By Andy Ridley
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The Situationists and the City

This article is over 14 years, 4 months old
Edited by Tom McDonough, Verso, £14.99
Issue 345

This book is an anthology taken from Situationist International.

It ran from 1958 to 1969 and the revolutionary ideas that came from its pages played a significant role in the great events of May 1968 in France. The Situationists were predominantly artists, urban planners, architects and other intellectuals. Their influence internationally is still felt today by activists keen to make radical, political and artistic interventions in the world.

After the Second World War the two great cultural tendencies of the left – Modernism and Surrealism – had lost their subversive edge. Modernist architectural ideals for communal living were being used to justify tower block prisons and plastic conformity. Surrealism’s search to define unconscious desires was becoming the wet dream of the ad man and the curator.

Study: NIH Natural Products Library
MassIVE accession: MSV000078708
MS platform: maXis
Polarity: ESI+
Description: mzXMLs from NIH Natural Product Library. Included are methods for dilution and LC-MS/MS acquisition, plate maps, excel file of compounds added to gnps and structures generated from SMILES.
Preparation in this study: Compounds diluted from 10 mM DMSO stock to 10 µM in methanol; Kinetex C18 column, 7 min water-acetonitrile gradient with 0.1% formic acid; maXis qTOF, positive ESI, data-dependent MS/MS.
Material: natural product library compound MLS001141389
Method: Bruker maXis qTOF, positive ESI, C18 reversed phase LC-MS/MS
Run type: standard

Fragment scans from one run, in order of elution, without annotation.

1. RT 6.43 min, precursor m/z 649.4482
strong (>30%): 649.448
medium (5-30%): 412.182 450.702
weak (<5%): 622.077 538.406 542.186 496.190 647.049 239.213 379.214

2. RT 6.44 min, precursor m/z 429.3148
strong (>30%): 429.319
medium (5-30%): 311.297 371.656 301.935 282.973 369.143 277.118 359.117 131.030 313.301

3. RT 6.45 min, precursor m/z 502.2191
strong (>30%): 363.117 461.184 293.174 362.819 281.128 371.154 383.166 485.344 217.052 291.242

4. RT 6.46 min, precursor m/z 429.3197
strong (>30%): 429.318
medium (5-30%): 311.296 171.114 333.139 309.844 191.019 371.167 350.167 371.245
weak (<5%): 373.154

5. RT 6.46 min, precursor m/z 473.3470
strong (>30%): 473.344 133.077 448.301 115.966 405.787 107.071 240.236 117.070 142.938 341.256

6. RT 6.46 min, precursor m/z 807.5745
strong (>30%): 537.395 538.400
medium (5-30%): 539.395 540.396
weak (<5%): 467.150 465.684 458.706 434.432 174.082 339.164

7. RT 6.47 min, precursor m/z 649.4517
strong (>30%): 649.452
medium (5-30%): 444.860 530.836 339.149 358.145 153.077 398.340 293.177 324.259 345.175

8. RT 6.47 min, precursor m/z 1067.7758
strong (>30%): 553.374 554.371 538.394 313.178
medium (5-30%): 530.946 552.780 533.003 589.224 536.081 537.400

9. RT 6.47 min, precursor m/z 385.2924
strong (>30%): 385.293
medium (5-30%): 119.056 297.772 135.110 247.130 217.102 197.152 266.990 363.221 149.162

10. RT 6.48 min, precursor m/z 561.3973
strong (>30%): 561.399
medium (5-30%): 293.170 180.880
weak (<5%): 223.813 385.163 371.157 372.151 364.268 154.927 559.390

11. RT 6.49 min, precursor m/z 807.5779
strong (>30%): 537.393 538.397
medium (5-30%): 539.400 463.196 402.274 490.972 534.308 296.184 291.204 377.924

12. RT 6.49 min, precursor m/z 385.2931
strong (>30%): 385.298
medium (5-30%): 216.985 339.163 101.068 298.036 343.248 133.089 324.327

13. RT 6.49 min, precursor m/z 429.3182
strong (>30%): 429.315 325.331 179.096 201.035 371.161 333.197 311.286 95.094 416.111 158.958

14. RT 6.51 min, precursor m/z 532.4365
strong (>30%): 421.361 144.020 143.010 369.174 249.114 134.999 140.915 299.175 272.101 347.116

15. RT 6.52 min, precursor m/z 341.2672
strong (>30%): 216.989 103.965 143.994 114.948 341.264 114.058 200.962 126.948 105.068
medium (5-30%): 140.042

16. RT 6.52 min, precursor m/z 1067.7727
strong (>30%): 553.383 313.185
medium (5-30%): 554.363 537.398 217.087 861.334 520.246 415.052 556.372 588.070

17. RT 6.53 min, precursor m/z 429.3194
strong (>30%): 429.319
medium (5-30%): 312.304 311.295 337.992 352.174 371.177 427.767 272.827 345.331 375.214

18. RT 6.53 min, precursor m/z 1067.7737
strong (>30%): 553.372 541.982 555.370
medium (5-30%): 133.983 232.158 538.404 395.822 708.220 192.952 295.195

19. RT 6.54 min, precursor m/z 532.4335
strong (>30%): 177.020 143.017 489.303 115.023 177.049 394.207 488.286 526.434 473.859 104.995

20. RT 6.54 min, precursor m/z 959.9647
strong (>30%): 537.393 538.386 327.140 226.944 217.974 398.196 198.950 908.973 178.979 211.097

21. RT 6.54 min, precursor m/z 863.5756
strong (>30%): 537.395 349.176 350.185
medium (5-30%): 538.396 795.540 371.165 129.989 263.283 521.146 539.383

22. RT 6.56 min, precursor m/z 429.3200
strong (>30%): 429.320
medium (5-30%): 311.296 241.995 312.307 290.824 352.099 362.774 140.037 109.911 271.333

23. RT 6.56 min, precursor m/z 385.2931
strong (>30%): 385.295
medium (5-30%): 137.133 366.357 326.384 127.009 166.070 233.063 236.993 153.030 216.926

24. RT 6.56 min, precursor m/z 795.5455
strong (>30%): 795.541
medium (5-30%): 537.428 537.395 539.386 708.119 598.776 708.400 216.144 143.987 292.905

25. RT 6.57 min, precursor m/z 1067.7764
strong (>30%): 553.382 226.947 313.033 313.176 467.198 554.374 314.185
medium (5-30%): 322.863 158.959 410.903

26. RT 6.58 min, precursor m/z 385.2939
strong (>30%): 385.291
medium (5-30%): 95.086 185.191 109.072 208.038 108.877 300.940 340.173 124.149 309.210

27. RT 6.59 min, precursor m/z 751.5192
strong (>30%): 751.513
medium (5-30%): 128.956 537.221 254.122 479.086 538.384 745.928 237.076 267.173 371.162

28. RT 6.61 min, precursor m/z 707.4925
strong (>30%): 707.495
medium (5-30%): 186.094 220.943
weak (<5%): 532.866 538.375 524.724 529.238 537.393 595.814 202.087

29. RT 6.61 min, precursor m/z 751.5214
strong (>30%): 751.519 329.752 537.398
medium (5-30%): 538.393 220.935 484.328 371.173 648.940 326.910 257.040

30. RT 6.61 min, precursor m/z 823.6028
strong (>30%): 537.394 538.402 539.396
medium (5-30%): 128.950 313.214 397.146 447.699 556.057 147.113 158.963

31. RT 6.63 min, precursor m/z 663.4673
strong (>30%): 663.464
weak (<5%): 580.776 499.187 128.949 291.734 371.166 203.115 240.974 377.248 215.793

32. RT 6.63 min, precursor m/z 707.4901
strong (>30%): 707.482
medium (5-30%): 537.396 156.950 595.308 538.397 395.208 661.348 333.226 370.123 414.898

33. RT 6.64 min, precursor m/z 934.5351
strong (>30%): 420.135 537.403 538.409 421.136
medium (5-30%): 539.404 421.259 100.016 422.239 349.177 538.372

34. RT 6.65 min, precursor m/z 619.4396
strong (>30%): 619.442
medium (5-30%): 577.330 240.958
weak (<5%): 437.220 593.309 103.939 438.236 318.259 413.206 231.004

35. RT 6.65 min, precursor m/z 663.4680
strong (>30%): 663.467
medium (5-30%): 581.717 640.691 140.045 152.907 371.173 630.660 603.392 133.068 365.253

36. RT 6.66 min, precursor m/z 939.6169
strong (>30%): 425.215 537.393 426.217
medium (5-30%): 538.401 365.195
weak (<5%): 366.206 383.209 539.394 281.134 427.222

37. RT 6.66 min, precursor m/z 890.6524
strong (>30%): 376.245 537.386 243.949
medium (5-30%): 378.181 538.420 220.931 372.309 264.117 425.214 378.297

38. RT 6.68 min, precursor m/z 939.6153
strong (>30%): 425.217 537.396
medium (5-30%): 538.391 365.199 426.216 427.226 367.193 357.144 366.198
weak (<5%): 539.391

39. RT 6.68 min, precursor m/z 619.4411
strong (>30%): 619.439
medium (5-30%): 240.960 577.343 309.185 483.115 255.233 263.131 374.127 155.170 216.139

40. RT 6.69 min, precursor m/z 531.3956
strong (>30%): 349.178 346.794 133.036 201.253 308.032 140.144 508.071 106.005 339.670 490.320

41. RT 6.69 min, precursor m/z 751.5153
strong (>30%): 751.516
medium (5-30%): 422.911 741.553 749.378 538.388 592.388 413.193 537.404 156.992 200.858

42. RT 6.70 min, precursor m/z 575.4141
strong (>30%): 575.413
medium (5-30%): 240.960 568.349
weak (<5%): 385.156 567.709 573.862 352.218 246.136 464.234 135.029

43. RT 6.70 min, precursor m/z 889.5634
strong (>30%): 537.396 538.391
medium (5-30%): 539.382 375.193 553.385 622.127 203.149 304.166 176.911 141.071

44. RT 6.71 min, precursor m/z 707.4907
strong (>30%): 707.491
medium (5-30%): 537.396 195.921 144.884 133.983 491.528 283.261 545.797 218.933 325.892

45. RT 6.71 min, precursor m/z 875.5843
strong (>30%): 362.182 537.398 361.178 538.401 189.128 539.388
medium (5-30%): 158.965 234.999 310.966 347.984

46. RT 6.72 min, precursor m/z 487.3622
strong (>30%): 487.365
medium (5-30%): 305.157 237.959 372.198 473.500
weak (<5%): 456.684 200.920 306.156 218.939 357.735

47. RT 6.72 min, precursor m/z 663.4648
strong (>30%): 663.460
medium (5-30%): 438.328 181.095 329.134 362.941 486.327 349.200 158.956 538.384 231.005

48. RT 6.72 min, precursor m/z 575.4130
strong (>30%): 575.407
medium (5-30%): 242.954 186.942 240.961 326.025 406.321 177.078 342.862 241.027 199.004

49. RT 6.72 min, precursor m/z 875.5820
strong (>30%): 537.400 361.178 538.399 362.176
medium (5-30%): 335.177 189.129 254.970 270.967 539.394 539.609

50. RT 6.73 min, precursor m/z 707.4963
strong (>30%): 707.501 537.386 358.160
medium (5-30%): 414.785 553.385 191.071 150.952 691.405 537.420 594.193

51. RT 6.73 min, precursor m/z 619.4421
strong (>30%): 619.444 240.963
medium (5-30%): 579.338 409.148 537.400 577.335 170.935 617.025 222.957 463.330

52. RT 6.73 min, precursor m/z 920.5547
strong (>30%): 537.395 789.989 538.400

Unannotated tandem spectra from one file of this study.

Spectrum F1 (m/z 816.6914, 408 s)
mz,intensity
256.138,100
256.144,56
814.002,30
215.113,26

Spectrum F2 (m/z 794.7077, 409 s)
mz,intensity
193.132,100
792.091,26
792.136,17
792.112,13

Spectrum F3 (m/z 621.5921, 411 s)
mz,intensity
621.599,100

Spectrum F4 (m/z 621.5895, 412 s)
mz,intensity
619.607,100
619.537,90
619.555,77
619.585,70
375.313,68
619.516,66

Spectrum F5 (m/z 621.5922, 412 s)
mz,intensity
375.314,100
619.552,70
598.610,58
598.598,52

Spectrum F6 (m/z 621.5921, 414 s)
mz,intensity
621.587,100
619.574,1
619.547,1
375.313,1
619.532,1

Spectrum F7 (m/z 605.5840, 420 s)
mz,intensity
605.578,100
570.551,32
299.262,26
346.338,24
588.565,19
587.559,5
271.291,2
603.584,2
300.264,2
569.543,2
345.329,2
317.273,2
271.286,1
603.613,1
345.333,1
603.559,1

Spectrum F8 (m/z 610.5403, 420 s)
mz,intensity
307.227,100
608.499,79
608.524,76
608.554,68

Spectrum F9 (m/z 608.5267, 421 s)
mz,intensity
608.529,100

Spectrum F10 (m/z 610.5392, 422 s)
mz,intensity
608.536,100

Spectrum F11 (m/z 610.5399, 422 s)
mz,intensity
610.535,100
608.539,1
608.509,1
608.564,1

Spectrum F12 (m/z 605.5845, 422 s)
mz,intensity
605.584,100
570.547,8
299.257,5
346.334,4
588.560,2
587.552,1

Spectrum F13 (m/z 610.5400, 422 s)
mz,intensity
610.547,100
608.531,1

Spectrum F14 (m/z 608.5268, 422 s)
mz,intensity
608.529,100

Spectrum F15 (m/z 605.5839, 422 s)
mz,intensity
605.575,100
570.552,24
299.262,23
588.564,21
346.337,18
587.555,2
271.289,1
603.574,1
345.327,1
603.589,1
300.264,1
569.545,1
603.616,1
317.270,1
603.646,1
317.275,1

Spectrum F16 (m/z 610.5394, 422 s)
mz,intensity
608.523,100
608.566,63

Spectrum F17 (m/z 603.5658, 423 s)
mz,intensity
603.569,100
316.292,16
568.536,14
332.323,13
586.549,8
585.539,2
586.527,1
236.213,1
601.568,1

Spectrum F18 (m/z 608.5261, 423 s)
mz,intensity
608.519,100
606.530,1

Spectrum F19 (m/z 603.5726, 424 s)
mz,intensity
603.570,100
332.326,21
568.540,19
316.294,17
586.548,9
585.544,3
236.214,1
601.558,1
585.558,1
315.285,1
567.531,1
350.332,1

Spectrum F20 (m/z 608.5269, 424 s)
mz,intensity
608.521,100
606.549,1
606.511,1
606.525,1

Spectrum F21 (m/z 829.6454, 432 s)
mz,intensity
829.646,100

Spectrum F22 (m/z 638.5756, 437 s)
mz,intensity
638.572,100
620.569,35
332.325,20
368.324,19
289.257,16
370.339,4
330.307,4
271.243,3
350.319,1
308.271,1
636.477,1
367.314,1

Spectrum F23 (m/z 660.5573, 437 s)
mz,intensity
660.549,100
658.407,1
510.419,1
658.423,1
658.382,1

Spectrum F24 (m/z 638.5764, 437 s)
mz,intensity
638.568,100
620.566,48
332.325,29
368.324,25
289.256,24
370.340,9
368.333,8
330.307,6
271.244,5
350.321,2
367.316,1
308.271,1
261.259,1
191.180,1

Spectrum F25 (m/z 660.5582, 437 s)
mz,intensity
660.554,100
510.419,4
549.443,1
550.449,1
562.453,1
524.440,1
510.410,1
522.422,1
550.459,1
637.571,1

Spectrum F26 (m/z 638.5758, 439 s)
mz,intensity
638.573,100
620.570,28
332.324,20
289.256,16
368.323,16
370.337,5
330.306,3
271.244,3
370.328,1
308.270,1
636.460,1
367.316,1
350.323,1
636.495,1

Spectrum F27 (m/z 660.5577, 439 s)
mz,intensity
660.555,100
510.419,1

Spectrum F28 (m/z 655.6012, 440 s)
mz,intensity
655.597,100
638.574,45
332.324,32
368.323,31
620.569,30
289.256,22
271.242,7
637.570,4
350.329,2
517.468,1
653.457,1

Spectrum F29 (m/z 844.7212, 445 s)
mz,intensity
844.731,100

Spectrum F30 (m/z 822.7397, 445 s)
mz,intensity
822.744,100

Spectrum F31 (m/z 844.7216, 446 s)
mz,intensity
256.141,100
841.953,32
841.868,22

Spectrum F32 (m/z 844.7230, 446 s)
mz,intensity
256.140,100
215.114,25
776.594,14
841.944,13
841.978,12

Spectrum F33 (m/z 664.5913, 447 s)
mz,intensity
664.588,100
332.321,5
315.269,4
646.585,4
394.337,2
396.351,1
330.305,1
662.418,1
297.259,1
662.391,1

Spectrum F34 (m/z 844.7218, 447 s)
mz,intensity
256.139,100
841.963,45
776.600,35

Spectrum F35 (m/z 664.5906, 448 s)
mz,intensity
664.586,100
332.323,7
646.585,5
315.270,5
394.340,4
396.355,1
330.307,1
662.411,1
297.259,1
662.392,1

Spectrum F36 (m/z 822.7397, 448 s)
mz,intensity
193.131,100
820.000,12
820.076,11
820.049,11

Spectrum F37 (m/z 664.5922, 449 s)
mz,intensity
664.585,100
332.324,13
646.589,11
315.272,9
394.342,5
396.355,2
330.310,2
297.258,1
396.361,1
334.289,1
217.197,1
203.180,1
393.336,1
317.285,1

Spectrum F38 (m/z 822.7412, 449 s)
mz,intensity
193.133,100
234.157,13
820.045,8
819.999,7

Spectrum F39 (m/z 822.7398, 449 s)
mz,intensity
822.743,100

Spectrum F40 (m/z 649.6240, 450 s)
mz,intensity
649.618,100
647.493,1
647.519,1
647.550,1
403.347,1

For the Situationists the two defining commodities were the car and standardised housing. These represented the separation of work from home – production from consumption. Alienation strangles our creative potential to live, work and play together.

The Situationists wanted liberation from this. They attempted to fuse the best of Marxism and Surrealism and looked to the working class as the agent of liberation.

Although to some extent the Situationists represent the politics of substitutionism, you will be inspired by this book. Rage and desire drip from every page.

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